Somewhere in those years, we moved off the Eaton farm for awhile. When we came back daddy was gone for good and standing beside Polly was a beautiful sorrel colt, just a couple of months old. Apparently, or the best I could understand, one of Don Rector’s quarter horse studs had jumped the fence and found Polly to his liking. Polly’s beauty might have only been in the eyes of the 12-year-old girl, but her baby, Cinnamon, was undeniably gorgeous. As a colt he was a bright sorrel without a white hair on him. Again the Eaton’s gave me permission to work with the colt and Polly. I guess they never thought how serious I was about the horses.

Cinnamon learned to lead pretty easy and it wasn’t long before I could get him to follow me just about anywhere. I’m fairly certain that everything I taught him was in a rather unorthodox manner and surely nothing a real horseman would ever do. Polly, on the other hand was just glad I was spending more time with him and less time chasing and catching her. As the days turned into months, the Eaton’s decided it was time Cinnamon got some real schooling, not just the stuff I was doing with him.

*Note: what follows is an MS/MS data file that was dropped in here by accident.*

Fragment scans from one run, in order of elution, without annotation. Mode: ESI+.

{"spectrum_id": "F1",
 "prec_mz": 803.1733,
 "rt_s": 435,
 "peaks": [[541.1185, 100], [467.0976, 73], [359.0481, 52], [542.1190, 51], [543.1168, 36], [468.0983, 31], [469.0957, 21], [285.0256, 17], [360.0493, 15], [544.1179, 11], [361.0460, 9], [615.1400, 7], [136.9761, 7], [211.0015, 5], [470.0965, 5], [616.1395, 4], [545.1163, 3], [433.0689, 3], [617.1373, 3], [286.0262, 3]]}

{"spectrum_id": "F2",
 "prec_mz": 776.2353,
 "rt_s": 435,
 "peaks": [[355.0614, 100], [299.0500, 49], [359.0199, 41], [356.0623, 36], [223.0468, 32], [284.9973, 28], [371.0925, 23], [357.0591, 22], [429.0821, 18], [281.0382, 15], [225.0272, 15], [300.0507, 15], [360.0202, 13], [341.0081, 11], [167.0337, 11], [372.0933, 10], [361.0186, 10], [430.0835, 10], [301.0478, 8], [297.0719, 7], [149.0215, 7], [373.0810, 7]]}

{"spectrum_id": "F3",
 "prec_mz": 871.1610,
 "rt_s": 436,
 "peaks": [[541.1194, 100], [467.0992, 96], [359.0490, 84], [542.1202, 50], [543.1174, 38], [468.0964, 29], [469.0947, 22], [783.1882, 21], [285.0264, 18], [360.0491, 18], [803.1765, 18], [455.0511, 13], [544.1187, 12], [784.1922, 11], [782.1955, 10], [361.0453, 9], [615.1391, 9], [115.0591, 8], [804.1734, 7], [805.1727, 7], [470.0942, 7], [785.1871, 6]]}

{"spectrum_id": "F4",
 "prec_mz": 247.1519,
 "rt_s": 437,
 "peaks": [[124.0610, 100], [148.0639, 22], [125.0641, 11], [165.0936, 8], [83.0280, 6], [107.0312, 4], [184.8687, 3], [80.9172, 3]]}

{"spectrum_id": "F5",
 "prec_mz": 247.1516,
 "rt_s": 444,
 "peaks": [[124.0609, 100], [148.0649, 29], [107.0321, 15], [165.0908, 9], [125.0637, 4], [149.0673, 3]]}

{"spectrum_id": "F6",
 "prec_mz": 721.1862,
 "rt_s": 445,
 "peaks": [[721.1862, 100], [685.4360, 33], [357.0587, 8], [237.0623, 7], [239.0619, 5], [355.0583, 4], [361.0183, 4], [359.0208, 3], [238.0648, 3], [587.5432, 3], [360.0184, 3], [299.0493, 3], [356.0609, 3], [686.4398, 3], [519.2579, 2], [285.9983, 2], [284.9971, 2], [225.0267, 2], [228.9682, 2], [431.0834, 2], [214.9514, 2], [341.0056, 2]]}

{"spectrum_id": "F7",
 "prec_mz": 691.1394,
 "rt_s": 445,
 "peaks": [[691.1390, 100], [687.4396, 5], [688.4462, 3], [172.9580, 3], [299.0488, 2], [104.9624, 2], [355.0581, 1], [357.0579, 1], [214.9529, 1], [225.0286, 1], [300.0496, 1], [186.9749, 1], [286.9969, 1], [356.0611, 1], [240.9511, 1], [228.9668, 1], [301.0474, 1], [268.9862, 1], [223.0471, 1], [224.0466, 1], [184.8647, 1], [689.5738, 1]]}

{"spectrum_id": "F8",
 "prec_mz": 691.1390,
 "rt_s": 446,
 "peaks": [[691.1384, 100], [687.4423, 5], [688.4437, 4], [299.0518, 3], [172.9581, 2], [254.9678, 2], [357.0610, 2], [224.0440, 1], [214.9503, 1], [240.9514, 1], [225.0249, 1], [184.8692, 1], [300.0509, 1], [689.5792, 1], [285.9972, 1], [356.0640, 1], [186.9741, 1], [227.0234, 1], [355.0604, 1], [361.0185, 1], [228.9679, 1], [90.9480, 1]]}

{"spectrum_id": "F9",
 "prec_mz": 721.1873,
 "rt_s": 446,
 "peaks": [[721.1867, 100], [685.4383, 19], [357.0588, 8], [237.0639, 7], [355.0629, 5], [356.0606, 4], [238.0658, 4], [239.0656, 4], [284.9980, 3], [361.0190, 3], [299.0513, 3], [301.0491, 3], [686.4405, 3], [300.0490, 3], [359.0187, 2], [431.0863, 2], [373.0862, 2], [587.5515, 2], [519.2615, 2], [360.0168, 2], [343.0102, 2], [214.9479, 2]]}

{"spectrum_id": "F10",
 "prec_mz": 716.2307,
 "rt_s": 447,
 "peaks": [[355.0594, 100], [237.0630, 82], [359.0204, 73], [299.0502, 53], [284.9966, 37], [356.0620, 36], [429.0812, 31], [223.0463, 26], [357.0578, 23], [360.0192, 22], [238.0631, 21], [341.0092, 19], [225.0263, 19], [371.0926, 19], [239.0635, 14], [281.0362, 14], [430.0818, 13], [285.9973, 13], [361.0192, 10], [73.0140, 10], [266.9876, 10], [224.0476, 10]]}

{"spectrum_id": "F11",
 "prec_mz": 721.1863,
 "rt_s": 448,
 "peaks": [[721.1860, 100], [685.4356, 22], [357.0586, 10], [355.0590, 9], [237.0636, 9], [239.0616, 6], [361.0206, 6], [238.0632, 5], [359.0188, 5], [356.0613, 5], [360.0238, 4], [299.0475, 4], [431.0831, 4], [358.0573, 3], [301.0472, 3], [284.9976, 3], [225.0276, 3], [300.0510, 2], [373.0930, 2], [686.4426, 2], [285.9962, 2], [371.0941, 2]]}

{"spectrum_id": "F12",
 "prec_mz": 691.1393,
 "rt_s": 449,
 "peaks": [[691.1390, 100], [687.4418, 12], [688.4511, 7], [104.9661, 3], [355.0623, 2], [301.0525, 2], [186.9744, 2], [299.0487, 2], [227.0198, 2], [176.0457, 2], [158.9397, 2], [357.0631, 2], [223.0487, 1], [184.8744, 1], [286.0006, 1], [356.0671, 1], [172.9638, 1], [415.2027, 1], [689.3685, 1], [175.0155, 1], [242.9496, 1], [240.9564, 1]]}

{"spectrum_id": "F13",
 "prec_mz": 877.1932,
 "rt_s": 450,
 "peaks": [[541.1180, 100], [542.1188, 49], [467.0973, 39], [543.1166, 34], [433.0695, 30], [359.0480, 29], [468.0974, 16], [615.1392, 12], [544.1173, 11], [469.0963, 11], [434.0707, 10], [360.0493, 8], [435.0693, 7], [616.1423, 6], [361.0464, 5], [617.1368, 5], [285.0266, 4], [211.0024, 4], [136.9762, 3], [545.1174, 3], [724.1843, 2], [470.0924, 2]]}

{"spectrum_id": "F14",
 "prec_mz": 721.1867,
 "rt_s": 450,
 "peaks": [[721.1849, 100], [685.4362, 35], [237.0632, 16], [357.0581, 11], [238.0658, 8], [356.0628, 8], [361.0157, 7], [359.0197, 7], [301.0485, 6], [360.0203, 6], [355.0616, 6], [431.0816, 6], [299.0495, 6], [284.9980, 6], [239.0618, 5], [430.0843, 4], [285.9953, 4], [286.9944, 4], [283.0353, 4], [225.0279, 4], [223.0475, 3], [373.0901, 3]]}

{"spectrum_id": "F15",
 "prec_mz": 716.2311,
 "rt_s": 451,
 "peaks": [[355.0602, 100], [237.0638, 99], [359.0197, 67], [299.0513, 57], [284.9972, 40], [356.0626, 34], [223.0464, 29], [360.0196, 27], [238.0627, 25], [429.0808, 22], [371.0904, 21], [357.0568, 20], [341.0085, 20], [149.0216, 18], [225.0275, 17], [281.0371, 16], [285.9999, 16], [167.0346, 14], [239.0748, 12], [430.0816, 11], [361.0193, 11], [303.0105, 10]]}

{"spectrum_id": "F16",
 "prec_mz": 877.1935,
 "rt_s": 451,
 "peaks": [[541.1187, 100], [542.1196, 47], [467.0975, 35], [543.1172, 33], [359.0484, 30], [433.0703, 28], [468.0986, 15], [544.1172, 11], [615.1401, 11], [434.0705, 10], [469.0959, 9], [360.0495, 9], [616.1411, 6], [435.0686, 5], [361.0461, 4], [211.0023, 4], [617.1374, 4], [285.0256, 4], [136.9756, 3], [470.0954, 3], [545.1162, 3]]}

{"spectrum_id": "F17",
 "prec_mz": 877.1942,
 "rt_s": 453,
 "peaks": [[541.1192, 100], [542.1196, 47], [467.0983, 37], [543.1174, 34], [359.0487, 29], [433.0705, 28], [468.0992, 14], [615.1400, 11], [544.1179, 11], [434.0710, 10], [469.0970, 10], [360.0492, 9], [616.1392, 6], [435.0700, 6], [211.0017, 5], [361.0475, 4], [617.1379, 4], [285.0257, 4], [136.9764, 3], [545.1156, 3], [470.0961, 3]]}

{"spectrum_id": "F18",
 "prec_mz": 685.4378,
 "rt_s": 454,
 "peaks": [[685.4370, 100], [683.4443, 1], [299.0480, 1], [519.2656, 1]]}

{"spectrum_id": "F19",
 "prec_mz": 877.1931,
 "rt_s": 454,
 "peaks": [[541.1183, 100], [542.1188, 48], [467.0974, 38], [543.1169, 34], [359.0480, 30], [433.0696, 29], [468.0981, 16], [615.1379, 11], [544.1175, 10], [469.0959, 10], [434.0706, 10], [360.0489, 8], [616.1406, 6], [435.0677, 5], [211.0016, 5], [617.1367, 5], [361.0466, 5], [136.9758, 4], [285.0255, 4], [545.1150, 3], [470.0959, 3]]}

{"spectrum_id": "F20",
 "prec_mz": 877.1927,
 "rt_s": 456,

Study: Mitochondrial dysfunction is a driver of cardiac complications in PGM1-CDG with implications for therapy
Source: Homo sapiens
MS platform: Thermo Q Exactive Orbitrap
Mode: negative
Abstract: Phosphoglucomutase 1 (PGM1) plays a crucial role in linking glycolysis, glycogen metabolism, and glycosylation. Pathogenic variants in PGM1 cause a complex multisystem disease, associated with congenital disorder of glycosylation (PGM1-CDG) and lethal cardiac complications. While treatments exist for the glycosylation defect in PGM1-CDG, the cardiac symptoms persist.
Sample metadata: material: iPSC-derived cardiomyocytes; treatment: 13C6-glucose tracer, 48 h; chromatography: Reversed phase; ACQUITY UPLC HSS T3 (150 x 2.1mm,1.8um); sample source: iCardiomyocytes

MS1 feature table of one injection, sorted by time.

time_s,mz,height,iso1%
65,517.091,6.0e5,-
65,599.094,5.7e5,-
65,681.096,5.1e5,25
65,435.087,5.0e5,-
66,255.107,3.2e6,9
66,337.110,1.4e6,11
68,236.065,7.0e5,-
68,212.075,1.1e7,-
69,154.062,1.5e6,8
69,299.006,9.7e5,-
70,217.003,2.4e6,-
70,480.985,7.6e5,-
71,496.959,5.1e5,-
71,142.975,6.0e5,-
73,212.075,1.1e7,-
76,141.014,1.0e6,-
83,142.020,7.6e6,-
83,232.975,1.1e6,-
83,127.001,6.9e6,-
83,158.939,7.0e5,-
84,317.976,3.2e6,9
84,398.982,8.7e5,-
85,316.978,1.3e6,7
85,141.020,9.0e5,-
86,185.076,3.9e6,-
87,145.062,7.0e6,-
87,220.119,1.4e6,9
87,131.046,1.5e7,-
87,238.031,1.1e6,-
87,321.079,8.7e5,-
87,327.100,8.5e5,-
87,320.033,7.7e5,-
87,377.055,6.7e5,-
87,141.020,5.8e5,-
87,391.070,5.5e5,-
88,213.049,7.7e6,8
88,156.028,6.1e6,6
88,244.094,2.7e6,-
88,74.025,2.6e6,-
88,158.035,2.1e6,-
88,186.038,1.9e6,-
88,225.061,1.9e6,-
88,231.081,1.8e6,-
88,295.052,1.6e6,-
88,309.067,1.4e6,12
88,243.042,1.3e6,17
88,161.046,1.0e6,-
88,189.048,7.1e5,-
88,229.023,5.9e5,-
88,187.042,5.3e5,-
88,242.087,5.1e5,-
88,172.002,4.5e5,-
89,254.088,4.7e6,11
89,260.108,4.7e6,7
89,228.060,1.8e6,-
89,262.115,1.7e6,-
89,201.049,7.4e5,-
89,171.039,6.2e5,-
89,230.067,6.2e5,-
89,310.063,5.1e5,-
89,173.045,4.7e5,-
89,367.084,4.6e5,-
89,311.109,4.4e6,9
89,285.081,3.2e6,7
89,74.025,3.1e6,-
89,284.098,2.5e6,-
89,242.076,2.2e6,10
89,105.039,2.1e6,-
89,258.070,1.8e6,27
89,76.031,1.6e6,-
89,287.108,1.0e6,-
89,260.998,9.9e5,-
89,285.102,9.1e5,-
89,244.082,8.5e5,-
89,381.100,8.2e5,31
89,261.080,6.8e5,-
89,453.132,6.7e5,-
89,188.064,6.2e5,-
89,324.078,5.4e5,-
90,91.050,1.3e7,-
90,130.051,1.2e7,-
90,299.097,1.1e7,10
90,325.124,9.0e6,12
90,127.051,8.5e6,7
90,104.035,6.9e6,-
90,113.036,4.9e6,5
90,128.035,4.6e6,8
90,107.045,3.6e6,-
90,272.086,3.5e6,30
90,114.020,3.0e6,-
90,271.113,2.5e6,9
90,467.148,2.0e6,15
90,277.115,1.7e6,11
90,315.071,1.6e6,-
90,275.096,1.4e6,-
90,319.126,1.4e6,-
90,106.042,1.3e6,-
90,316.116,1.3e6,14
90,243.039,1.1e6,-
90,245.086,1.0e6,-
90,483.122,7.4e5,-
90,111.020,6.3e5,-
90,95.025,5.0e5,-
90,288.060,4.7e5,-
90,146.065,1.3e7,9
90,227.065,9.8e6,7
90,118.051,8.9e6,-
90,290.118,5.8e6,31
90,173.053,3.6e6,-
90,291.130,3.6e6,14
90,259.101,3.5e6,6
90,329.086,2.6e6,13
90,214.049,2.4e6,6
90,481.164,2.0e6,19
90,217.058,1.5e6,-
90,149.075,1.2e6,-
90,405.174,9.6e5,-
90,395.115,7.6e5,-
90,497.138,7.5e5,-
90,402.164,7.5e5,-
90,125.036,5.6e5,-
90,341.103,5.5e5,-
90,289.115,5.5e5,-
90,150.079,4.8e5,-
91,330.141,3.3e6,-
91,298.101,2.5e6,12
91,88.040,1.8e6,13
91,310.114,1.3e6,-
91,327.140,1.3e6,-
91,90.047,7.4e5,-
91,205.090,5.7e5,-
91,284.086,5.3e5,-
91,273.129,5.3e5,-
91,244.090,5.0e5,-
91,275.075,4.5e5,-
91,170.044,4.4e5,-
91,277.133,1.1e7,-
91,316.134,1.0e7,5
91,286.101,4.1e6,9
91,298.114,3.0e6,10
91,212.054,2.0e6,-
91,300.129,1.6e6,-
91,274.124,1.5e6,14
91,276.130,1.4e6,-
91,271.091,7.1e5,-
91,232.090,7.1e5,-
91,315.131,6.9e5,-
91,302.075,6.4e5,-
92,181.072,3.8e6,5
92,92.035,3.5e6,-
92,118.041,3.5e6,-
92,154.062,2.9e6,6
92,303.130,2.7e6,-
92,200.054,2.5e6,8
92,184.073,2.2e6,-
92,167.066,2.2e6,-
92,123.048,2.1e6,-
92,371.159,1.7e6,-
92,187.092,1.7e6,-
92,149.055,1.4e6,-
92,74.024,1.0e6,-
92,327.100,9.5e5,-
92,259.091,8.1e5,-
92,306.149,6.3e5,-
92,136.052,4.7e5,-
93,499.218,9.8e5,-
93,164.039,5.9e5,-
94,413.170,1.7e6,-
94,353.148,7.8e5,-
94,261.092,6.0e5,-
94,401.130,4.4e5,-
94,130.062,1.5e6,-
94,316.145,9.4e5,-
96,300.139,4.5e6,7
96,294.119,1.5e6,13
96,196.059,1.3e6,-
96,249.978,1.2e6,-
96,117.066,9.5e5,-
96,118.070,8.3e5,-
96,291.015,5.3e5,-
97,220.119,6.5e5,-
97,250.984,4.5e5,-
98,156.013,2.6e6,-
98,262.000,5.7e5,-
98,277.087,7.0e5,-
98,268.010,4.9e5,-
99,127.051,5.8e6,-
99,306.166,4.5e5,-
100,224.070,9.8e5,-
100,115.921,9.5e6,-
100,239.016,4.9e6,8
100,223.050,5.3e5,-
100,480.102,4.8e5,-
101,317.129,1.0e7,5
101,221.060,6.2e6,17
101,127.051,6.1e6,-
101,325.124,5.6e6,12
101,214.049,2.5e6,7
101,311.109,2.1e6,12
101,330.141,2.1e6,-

They hired Eddie Strickland, a kid who was several years older than I was, to do the actual breaking of the colt. Eddie Strickland was known throughout the little town as more than a little bit hot-headed. There probably wasn’t a day that went by that Mama didn’t hear me complain about what Eddie was doing to that colt. She just smiled and said he wasn’t hurting Cinnamon. Then came the day when I knew I had to do something drastic. Eddie had gone to far and I had to stop him.